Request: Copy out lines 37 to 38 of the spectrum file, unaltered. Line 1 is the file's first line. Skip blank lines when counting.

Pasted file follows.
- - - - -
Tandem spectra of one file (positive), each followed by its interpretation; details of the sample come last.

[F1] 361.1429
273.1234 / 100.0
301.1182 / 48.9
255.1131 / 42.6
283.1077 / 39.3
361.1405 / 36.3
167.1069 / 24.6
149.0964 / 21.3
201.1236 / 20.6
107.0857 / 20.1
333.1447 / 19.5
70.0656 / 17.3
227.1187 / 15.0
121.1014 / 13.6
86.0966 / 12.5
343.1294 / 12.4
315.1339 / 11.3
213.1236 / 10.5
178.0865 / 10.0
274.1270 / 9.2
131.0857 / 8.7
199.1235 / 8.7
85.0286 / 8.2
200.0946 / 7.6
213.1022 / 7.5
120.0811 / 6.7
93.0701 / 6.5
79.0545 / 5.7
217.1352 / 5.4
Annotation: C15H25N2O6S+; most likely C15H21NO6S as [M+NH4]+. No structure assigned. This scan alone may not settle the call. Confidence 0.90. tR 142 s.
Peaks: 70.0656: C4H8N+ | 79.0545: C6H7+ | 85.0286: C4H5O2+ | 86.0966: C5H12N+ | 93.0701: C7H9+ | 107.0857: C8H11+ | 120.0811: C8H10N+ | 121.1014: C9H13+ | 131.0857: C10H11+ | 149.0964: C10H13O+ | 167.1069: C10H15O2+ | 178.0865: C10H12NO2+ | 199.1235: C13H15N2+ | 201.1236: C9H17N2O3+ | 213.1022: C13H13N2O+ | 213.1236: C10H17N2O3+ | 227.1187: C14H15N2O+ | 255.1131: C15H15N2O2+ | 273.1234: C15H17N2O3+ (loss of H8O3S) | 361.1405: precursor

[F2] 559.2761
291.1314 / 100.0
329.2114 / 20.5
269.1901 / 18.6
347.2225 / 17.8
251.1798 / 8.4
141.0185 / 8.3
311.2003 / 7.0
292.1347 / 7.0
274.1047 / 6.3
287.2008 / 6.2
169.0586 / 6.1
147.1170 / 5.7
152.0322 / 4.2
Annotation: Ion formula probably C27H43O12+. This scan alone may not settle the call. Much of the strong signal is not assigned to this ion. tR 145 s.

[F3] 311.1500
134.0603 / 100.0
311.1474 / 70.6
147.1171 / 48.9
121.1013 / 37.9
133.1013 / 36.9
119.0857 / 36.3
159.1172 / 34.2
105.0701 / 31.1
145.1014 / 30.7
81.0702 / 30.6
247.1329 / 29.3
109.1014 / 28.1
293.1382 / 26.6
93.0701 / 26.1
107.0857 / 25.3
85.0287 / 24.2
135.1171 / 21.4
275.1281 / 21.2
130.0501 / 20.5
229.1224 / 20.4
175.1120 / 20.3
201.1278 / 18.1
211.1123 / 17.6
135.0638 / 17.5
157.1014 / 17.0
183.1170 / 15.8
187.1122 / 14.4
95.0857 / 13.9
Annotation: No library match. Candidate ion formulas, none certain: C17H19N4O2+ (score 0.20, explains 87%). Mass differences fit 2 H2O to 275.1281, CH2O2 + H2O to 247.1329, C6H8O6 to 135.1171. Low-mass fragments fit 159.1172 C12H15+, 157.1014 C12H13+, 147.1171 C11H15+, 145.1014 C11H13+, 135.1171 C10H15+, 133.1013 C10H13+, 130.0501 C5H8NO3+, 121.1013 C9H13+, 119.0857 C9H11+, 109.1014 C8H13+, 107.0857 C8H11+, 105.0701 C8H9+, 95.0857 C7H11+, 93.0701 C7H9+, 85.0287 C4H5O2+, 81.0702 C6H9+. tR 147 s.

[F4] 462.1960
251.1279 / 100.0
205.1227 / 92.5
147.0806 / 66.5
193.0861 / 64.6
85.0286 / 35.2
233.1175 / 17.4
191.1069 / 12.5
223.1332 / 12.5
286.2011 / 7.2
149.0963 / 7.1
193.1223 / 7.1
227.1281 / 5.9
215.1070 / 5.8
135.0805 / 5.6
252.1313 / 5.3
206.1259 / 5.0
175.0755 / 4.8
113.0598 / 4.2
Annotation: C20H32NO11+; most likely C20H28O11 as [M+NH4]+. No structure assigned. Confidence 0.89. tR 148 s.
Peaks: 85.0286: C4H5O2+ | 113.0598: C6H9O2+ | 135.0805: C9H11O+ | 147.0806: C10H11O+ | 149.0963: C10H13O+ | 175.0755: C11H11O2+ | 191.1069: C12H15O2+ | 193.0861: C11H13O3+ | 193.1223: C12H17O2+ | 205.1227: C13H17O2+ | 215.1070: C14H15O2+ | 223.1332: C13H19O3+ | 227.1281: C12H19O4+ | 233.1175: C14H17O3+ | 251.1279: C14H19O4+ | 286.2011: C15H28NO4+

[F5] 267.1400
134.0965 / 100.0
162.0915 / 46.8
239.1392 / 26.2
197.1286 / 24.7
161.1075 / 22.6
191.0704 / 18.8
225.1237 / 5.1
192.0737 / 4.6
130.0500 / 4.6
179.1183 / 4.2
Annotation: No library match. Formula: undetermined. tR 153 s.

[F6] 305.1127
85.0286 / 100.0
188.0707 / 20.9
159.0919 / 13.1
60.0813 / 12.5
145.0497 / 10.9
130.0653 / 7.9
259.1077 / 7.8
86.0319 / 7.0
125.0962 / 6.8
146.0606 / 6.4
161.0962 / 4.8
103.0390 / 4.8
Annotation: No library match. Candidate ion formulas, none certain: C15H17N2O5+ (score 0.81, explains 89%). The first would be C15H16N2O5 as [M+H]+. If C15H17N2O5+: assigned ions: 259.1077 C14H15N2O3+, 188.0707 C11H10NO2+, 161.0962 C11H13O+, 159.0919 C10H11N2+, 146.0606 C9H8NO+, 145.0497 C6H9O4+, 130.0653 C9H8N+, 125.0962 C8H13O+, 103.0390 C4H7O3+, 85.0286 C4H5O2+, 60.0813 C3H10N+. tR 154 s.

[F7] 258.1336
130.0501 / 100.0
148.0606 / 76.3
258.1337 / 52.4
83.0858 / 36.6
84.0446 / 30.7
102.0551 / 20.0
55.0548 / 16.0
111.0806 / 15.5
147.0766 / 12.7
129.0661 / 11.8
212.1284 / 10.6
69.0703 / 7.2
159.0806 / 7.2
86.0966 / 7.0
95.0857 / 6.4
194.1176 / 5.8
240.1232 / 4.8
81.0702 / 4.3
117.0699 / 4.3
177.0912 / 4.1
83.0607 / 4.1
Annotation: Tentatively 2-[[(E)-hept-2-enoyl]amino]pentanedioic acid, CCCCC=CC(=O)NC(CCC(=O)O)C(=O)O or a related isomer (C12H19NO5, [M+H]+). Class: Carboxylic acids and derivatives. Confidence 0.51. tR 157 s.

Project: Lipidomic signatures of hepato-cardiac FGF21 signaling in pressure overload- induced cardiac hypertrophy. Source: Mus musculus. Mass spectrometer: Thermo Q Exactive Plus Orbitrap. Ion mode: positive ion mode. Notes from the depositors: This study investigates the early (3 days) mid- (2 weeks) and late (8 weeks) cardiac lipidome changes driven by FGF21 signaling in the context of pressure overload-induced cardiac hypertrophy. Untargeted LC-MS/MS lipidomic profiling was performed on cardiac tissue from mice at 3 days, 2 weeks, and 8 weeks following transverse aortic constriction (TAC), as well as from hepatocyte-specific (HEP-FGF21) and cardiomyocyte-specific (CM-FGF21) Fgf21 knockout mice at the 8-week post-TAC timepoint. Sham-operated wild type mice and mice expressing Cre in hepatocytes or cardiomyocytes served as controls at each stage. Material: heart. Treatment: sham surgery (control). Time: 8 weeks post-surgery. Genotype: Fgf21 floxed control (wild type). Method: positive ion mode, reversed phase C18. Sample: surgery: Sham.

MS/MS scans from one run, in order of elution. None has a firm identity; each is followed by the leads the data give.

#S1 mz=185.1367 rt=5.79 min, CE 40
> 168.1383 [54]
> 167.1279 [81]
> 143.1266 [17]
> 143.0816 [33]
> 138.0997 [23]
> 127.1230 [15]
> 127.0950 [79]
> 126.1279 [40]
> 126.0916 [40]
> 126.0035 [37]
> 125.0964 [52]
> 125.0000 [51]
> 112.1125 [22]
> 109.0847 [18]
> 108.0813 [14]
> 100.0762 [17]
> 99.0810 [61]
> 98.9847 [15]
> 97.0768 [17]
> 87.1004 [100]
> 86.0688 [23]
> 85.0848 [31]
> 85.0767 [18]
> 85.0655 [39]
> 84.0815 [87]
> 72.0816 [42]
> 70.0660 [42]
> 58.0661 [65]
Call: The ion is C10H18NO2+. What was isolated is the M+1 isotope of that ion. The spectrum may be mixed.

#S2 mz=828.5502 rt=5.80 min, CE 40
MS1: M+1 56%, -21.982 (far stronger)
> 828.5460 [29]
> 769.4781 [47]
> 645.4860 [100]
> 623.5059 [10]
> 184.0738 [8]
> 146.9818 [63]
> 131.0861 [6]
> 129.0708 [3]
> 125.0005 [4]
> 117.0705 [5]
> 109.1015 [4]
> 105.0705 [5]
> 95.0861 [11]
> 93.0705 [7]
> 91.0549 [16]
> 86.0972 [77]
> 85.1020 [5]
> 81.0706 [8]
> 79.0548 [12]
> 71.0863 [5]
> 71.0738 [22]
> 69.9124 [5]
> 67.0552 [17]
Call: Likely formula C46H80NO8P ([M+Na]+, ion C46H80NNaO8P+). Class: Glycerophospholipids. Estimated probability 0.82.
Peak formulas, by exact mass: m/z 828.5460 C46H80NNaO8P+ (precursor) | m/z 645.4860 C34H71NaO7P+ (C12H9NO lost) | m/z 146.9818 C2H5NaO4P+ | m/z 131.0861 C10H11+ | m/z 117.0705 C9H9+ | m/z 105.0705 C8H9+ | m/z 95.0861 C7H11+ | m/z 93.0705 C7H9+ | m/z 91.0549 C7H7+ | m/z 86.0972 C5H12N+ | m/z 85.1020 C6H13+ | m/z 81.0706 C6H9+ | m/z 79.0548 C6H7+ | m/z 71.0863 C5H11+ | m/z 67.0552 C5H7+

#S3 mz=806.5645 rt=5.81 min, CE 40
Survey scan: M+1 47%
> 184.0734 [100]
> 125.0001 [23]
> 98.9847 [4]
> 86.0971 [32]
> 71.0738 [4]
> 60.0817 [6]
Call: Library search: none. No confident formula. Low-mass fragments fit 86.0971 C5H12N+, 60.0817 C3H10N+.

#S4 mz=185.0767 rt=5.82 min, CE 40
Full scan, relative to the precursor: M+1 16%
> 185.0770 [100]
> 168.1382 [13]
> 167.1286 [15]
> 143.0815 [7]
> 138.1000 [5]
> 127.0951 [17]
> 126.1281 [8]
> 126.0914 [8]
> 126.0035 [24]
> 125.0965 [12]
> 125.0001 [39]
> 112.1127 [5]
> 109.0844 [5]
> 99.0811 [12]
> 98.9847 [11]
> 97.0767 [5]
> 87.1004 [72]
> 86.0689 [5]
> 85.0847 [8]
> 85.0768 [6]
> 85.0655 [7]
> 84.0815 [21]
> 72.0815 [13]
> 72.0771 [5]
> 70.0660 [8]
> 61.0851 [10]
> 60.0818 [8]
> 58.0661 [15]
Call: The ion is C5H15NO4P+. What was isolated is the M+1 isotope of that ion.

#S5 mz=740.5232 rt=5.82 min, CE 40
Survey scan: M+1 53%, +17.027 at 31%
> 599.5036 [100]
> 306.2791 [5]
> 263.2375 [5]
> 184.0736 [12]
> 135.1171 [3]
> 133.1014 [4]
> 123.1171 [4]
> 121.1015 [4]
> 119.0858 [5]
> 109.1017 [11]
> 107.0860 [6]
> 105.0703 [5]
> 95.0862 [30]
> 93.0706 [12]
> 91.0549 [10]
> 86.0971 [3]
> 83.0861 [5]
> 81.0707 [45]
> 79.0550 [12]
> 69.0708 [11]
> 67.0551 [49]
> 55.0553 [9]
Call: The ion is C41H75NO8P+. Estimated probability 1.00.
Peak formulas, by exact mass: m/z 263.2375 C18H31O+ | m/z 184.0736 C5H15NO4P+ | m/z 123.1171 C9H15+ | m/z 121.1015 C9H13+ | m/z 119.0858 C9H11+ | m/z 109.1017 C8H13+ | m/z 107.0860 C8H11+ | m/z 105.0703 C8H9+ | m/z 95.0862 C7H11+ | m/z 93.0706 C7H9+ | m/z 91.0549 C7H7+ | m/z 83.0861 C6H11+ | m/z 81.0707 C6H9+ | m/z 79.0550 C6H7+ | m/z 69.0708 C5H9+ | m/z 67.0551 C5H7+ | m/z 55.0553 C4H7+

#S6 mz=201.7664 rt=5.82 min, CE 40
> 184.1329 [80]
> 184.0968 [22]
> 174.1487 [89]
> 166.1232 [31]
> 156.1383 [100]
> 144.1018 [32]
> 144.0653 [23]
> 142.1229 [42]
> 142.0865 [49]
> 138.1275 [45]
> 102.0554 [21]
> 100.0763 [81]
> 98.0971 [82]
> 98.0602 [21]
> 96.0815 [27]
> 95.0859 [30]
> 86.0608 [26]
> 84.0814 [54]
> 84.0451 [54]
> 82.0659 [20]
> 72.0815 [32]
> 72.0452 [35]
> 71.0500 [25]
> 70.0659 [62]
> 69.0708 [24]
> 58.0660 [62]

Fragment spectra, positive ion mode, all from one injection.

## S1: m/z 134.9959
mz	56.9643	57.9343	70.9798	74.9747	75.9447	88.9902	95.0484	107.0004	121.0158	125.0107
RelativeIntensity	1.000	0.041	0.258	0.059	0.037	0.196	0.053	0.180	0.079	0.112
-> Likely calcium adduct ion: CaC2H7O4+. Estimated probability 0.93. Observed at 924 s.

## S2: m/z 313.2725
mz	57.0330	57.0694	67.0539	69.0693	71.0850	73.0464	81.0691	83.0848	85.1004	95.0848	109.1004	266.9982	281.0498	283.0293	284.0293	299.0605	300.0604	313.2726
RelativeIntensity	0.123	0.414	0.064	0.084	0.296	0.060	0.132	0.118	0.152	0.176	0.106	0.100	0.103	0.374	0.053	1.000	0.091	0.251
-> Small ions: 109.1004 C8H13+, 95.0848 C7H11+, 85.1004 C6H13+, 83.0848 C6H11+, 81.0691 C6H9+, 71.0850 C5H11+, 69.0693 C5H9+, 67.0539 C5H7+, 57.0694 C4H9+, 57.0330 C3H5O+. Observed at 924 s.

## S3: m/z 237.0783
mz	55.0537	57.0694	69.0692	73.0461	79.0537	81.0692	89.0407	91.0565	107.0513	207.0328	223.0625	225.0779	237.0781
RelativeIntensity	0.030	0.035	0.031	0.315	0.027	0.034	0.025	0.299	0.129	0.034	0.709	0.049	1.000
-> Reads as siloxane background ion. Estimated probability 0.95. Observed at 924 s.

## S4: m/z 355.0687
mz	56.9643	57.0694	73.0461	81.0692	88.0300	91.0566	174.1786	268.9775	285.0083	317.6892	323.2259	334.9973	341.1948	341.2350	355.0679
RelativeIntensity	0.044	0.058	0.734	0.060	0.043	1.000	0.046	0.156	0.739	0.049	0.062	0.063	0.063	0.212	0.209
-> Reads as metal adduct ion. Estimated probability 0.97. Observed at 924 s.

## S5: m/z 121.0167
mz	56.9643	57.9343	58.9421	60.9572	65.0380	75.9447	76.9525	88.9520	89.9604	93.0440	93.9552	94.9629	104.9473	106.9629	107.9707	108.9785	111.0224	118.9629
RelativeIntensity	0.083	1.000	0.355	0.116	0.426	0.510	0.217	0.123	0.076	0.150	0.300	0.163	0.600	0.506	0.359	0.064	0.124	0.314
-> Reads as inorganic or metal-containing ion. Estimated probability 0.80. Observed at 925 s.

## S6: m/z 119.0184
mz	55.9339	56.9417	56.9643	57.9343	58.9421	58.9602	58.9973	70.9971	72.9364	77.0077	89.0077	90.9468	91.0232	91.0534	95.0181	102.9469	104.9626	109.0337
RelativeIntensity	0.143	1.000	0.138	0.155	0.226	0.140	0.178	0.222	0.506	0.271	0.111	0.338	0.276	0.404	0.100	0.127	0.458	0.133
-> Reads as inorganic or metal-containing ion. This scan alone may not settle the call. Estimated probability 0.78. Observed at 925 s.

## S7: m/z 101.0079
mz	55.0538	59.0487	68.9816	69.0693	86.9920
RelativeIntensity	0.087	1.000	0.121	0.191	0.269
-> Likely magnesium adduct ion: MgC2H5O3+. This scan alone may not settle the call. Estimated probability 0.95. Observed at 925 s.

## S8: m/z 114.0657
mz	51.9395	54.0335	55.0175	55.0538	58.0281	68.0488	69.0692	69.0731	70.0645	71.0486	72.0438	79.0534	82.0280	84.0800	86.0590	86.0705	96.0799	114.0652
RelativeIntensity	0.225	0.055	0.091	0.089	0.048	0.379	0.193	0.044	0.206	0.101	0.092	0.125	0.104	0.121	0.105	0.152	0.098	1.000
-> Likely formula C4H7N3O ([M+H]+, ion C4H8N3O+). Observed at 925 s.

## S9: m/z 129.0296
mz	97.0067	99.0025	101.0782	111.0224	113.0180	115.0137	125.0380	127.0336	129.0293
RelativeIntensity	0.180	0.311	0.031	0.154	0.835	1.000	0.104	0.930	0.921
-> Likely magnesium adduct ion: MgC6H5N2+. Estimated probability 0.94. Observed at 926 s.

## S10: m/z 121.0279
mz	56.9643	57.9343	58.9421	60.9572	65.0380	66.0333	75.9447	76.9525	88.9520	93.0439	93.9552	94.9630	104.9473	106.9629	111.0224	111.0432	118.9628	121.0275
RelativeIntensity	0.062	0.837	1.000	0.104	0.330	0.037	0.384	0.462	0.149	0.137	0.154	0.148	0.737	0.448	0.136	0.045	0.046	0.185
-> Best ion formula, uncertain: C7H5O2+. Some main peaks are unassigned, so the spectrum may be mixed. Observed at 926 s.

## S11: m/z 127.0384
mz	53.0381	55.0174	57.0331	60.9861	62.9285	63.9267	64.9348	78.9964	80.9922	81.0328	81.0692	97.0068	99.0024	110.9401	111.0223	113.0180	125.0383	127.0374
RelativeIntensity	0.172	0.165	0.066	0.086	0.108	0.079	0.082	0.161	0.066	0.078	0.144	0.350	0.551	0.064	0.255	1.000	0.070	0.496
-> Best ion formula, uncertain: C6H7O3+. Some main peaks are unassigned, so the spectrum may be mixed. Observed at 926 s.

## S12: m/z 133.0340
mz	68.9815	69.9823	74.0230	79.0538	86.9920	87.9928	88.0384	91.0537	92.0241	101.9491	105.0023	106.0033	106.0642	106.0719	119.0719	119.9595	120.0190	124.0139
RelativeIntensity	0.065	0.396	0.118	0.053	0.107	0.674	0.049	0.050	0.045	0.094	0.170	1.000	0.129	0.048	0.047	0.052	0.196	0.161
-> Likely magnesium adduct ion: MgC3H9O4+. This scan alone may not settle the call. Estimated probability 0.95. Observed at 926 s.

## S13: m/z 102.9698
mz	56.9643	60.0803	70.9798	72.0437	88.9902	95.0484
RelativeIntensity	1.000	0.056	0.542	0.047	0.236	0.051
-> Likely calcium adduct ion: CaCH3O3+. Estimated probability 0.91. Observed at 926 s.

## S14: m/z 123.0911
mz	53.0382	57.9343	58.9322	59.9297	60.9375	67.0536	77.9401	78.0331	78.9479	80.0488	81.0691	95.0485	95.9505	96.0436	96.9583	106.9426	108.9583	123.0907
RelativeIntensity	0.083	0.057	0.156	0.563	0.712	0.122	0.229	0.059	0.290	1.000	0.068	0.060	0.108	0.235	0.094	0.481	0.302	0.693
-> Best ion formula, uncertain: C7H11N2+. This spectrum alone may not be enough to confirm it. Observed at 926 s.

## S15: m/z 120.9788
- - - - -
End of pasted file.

347.2225 / 17.8
251.1798 / 8.4